After being regarded either as a warning from progressive-thinking analysts or as a concept by environmentalists, the environment carbon bubble, also known as the “unburnable” carbon, has now been recognised officially as a possible systemic risk for financial markets worldwide. The erstwhile concept has since gained rapid ascent in financial markets last year.
Continued investments in coal, gas, oil, and other fossil fuels by major corporations may precipitate a crash in the share market and result in a crisis of sub-prime proportion in the existing economic cycle. This is one of the reasons why the Bank of England sent an enquiry letter to the Environment Audit Committee of the House of Commons.
Pro- and Anti-Carbon Bubble Supporters
According to the Bank of England’s Governor, Mark Carney, preliminary discussions have been made regarding the potential financial stability risks that this carbon bubble may bring about. Financial analysts welcomed this move and suggested other financial regulators and central banks follow suit. The carbon bubble is taken seriously by Citigroup, Kepler Chevreux, and Deutsch Bank.
Shell, Big Oil, Exxon Mobil, and Big Coal do not accept the scenarios or stranded assets to be real possibilities that the carbon bubble could cause. Any agreement between countries restricting global warming to 2C or 1.5C may mean the implementation of some kind of budget which leaves two thirds of fossil fuels exclusively in the ground, hence, the resistance of those companies.
One Regulator’s Dream is One User’s Nightmare
One scheme does not make the situation any better. The CRC, short for Carbon Reduction Commitment Energy Efficient Scheme, may be a dream for an industry regulator (but a) climate nightmare for a user. While it seems to affect only major clients who use more than 6,000 MWh in electricity billed every half hour, it overlaps with two other schemes.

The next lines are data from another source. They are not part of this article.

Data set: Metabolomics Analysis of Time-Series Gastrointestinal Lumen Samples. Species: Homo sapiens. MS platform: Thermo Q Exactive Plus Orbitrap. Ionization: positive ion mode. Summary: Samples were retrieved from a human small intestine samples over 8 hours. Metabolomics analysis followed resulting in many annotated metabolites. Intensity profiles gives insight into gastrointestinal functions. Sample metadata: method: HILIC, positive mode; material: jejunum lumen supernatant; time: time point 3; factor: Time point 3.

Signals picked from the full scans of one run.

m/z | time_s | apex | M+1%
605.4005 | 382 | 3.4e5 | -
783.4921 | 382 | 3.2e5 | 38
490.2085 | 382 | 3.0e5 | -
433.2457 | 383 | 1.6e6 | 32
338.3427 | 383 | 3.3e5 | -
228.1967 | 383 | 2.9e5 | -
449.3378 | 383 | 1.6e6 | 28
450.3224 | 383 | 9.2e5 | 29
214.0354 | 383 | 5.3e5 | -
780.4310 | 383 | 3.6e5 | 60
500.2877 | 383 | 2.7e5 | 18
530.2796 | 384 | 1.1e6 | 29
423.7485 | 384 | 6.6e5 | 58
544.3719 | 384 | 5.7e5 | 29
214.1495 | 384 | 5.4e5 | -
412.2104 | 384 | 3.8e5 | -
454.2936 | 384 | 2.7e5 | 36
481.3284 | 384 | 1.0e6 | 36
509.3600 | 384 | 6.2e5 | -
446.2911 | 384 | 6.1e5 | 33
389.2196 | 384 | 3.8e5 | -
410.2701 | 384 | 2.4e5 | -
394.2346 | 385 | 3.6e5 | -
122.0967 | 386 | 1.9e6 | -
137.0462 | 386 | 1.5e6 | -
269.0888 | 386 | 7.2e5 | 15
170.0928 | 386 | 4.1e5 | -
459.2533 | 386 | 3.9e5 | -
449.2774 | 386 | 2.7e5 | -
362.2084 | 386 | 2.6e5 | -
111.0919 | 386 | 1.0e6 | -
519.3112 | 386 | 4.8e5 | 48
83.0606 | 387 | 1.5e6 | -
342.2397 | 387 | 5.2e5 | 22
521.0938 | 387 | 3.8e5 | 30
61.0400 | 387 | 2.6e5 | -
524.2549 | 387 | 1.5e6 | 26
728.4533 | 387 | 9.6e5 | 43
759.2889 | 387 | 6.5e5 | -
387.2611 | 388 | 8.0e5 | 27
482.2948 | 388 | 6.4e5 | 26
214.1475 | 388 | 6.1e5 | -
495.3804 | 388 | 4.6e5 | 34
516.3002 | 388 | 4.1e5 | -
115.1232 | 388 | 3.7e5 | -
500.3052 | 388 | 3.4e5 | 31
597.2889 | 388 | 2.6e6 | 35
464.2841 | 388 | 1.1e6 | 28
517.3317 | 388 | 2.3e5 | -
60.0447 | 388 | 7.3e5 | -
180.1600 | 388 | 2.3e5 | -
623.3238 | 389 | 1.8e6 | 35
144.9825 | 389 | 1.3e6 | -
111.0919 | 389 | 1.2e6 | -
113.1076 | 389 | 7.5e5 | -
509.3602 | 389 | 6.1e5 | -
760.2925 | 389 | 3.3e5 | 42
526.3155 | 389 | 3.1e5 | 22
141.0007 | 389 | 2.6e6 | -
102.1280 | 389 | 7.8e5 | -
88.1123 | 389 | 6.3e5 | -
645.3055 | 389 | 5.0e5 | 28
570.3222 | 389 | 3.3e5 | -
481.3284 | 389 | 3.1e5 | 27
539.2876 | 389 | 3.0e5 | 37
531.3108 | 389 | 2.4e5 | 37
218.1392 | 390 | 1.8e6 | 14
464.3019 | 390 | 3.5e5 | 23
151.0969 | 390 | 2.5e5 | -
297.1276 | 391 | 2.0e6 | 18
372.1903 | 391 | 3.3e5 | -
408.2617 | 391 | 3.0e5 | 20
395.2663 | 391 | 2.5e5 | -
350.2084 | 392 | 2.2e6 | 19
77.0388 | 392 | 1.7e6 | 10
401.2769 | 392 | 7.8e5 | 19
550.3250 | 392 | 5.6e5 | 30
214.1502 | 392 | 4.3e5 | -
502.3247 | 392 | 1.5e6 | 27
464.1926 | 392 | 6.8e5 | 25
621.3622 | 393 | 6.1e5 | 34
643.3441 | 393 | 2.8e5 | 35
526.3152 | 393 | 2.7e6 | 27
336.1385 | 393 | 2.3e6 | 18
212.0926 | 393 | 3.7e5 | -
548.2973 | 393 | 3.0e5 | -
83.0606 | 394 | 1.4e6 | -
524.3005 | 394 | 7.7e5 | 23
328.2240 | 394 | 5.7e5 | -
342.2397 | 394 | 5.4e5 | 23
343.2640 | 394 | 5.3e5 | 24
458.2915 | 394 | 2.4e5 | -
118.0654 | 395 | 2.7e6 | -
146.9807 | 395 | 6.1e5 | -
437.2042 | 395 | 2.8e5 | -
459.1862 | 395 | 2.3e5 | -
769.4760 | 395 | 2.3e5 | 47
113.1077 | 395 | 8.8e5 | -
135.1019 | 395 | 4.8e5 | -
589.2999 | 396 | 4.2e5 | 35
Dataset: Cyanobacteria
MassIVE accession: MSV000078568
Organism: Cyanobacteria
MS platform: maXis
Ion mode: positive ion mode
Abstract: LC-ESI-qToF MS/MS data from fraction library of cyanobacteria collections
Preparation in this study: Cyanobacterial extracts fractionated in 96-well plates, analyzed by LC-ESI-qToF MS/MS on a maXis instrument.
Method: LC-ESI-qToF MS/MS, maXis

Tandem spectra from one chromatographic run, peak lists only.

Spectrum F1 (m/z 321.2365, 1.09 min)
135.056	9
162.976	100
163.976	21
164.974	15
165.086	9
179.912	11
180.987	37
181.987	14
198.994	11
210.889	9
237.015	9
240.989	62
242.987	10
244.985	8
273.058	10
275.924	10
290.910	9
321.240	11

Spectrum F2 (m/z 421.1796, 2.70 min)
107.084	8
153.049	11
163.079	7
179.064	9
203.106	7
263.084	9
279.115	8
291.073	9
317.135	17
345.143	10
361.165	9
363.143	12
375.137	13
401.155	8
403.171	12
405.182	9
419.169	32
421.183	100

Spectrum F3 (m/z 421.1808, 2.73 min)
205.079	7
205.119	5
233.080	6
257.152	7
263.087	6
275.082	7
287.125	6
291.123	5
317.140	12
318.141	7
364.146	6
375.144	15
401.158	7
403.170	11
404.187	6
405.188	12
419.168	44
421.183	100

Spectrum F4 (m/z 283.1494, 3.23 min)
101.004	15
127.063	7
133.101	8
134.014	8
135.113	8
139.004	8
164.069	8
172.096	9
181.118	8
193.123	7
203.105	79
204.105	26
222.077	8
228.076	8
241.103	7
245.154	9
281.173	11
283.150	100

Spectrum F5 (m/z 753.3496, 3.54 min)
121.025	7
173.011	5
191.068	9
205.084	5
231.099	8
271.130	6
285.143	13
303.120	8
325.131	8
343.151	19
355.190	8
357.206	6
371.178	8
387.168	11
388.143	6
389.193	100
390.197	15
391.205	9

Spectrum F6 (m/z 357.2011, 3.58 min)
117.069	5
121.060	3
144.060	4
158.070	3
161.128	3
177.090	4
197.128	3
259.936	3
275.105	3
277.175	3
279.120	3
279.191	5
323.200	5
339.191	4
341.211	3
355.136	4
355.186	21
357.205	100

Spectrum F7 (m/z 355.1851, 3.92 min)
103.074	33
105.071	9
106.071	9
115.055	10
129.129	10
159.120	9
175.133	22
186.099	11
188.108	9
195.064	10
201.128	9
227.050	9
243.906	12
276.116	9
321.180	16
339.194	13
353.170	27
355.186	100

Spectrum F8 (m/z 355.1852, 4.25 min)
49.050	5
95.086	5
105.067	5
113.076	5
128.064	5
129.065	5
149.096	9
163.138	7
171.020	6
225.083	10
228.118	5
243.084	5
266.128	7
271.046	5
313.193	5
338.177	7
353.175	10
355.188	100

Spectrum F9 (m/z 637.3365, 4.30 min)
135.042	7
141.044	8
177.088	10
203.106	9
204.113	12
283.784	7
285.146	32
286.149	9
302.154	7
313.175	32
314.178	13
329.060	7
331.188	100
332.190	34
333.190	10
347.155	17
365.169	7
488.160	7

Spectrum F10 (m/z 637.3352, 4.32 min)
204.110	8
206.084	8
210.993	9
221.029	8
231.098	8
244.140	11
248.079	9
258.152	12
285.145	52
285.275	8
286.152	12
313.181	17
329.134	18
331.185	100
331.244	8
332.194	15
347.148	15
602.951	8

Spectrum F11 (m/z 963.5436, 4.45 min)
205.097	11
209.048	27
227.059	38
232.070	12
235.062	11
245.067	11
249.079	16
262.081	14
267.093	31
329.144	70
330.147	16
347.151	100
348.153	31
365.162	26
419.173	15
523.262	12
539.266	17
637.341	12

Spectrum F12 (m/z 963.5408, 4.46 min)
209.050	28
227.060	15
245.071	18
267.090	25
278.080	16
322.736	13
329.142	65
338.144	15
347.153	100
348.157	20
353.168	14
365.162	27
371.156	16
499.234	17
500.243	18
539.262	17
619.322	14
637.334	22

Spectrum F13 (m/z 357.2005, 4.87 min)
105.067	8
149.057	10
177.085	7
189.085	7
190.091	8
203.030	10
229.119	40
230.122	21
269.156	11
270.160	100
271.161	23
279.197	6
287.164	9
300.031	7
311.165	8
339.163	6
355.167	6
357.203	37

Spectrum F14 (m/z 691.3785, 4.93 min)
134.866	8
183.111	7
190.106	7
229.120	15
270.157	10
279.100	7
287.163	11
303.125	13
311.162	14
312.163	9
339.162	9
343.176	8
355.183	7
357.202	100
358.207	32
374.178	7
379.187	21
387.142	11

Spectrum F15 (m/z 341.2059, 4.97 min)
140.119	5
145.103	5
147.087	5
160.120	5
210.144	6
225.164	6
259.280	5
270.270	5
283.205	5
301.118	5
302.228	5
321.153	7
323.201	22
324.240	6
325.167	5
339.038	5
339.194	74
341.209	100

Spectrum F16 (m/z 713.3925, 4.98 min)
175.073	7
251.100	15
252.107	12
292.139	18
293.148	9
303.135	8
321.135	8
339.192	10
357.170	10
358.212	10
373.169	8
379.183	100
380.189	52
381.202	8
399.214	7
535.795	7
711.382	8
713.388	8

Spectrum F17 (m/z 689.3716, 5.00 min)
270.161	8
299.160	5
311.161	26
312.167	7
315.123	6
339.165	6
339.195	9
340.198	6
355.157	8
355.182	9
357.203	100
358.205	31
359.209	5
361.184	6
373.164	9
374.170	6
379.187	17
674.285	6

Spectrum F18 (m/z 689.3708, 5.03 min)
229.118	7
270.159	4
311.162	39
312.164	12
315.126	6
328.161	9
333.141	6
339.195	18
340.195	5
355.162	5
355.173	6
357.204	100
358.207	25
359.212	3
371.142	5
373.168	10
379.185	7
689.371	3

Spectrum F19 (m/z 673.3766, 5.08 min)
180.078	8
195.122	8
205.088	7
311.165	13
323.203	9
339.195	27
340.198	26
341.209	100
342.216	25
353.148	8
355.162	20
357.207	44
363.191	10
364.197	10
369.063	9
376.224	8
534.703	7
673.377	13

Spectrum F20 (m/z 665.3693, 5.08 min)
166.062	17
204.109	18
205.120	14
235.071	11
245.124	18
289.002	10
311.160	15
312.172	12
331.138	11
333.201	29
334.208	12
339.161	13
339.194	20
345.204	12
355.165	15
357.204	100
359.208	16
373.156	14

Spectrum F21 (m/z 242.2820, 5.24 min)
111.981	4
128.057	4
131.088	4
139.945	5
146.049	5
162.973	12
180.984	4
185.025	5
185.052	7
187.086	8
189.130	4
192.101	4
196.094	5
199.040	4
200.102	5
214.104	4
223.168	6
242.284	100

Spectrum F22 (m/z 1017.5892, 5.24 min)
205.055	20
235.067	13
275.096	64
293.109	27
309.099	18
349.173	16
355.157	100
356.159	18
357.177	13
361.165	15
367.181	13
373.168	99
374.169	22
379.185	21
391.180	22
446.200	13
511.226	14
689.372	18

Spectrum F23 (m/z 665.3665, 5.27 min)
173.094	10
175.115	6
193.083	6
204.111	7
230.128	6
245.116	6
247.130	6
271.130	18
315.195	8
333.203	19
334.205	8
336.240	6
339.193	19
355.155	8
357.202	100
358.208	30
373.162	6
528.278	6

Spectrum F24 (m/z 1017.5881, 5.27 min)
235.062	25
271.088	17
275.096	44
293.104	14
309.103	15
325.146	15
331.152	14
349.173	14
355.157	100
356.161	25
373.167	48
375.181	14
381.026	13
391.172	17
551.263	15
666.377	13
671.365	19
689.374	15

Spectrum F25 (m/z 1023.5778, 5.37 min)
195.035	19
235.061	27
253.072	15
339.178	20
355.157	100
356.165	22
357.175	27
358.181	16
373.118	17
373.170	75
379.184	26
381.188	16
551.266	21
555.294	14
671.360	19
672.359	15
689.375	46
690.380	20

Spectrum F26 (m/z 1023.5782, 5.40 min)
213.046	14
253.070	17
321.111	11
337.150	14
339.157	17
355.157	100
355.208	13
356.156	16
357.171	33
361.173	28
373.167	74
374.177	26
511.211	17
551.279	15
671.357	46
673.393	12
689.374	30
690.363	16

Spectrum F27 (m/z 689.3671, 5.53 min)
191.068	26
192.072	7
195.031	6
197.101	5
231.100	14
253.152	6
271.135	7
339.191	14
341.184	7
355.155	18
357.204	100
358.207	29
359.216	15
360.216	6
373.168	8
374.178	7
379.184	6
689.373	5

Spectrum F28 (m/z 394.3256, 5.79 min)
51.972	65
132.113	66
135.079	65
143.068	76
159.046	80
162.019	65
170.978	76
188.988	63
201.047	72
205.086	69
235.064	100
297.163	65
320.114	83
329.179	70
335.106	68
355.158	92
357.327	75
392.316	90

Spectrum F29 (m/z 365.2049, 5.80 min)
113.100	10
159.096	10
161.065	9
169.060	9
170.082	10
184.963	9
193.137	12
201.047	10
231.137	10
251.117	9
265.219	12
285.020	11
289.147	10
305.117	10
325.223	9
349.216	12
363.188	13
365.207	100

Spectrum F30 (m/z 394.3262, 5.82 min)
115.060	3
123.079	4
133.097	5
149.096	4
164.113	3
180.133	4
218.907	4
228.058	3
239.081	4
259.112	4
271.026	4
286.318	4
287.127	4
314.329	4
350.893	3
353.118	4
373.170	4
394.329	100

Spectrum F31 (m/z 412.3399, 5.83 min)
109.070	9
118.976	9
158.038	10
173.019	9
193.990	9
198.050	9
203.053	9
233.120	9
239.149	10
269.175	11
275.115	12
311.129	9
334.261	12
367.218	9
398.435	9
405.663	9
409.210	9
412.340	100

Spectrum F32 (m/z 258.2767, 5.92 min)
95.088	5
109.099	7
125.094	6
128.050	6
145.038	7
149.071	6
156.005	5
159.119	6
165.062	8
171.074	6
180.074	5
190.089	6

These include the European Union’s Emissions Trading Scheme or EUETS and the Climate Change Agreements (CCAs). The CRC, to say the least, not only has a name far too long for comfort, its 257 pages of rules can be quite unfathomable for the man on the street. The Australian government, for instance, recognizes neither the CRC nor the environment carbon bubble issue as significant.
Former Future Fund Treasurer Peter Costello, for one, said he “saw no reason” for the diversion of investments from coal companies. Additionally, Prime Minister Tony Abbott’s administration has always maintained that it “stands up” for coal and has all but mocked the divestment moves of investors who want to protect themselves against potential carbon bubble scenarios.
More Regulatory Voices Needed
Still, the Bank of England’s action prompted the non-government organisation Carbon Tracker to comment that it was the first acknowledgement from a major financial regulator that, indeed, the global listing for coal and gas and oil reserves could precipitate crucial financial consequences in the light of becoming stranded assets.
According to Carbon Tracker Founder/Executive Director Mark Campanale, the “poor” disclosure practices made by fossil fuel companies mask the potential financial risks of fossil fuels as assets. None of the companies – Exxon Mobil, Shell, Statoil, and MOL, among others –- surveyed by Carbon Brief considered climate action to be threatening to their businesses in the immediate future.
More regulatory voices like that of the Bank of England’s are needed to stop the efforts of major gas, coal, and oil companies that are trying to silence the substantive debates on effective and cost efficient ways for shifting to a hundred percent clean energy by the year 2050.